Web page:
MR. SMITH: Yes, sir.
THE COURT: Understand that is not being said to you in an effort to induce you to plead guilty or to say that you are guilty. Do you understand that?
MR. SMITH: I understand.
THE COURT: All right. Did anyone make you any promises today to get you to tell me today or to repeat the fact that you are guilty?
MR. SMITH: No, sir.
THE COURT: Then are you making this, are you entering this plea and are you saying again today that you are guilty voluntarily and of your own free will?
MR. SMITH: Yes, sir.
THE COURT: Not with any reservation that you may have been incompetent or insane at the time that you committed the offenses or anything like that, but because you are guilty; is that right?
MR. SMITH: Yes, sir, that is right."
F.R.Crim.P. 11 provides in pertinent part that the court shall not accept a plea of guilty "without first determining that the plea is made voluntarily with understanding of the nature of the charge." We note that before appellant's guilty plea was accepted at arraignment, the judge carefully determined that appellant was mentally competent to undergo arraignment; that he understood the nature of the offense charged by the indictment and the possible penalties for conviction thereof; that the plea was not induced by promises, pressures, or suggestions; and that the plea was given freely. There was no reason to believe at that time that the plea was conditioned upon the ultimate use of Rule 20. Cf. Hulsey v. United States, 369 F.2d 284 (5th Cir. 1966). The court was informed after the plea was accepted only that appellant desired to make use of Rule 20 if possible. It is clear that the trial judge made a searching examination of appellant and had good reason to believe that the plea was given voluntarily and with the requisite understanding. We hold that the plea was accepted in accordance with Rule 11.
We deal now with the question whether it was error not to grant the motion, made before sentence was imposed, to withdraw the plea.3 Although this is a closer question, we also resolve it against appellant. It is a well-settled rule that "[t]he withdrawal of a guilty plea before sentencing is not an absolute right but is within the sound discretion of the trial court which will be reversed by an appellate court only for an abuse of that discretion." De Leon v. United States, 355 F.2d 286, 289 (5th Cir. 1966).4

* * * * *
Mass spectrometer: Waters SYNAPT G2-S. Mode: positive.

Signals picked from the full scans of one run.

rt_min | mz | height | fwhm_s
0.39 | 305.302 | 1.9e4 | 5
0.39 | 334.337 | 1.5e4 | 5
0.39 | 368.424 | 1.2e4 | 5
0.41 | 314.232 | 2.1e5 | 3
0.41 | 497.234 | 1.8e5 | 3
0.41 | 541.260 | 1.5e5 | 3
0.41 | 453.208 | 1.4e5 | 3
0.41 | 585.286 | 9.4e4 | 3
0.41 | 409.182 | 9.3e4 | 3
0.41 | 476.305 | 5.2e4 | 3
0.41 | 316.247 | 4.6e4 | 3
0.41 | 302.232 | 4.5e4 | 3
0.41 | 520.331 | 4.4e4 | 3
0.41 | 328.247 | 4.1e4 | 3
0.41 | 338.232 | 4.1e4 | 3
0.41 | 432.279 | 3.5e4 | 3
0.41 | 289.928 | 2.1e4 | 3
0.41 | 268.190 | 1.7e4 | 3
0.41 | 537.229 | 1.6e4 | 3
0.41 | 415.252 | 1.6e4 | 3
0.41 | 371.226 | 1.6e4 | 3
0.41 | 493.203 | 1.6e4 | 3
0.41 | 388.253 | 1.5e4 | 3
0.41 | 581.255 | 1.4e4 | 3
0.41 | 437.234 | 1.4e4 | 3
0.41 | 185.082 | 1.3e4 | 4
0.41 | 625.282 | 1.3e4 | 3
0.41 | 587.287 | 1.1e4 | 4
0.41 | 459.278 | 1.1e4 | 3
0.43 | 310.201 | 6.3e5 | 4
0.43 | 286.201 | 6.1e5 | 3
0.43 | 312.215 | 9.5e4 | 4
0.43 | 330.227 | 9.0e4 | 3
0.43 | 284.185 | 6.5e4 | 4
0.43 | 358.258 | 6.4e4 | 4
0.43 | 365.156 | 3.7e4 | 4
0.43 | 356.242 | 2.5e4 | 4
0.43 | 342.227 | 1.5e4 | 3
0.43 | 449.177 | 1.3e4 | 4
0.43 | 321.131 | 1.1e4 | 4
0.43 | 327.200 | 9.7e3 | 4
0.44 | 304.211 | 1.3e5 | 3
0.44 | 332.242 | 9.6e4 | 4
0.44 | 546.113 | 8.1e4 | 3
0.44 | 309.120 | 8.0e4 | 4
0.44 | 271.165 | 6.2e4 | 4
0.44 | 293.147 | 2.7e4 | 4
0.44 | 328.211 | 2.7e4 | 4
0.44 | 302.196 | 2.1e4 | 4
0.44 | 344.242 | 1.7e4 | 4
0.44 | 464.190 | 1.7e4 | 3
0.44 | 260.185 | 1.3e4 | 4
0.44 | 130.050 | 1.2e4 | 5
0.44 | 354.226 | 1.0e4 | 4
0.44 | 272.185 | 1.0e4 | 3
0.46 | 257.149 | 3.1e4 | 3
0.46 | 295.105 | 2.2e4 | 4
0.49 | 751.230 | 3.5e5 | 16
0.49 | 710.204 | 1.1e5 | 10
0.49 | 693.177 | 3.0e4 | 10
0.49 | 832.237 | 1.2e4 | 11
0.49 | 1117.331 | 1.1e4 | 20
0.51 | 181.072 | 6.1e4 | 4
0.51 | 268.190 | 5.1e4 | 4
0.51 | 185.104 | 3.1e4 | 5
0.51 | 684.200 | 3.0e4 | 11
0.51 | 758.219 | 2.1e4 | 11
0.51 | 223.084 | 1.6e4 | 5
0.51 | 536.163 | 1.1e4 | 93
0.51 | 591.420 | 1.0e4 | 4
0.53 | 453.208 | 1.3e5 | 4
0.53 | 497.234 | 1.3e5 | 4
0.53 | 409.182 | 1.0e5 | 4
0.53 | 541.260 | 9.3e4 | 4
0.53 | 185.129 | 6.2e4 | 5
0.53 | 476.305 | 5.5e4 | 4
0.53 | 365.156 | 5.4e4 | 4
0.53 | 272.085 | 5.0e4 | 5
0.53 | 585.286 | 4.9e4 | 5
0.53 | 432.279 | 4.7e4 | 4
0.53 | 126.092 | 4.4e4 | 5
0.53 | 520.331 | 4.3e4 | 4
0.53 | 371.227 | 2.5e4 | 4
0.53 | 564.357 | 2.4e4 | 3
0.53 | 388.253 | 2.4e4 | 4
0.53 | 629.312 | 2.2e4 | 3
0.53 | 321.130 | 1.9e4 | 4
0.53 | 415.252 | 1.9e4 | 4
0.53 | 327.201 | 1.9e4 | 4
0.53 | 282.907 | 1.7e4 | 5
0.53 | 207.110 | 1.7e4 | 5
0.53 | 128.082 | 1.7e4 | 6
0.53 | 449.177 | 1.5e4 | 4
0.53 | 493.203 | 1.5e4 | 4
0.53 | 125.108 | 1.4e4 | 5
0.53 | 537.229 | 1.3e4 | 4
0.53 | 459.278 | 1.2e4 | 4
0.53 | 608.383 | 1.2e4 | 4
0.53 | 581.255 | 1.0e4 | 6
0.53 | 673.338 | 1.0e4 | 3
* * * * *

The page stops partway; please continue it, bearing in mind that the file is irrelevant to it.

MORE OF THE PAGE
Our careful scrutiny of the record does indeed detect the presence of some confusion, complained of by appellant, much of which, however, we attribute to appellant himself. After reading particularly the colloquies between the judge and the appellant, we are convinced that their total effect is an assertion of guilt by appellant and an intention on his part to plead guilty. It is obvious that the trial judge went to lengths to attempt to satisfy each of appellant's complaints, even to the point of personally handling his mail, although it sometimes appeared unlikely that appellant would remain satisfied for long.5
It is said that appellant was misled when told that Rule 20 was available to him in the district where he was held providing the United States attorneys in other jurisdictions consented to its use, for the reason that in fact Rule 20 is properly available only in the district where a defendant is arrested,6 which in this case was Los Angeles and not San Antonio. Even so, we do not see that appellant was prejudiced by the government's offer to permit use of Rule 20, which offer never was retracted on this technical ground.
No doubt appellant could have been confused temporarily when sentenced by Judge Noel. But the sentence was quickly set aside when brought to the attention of Judge Spears and the matter was clarified when the reason for its being set aside was explained.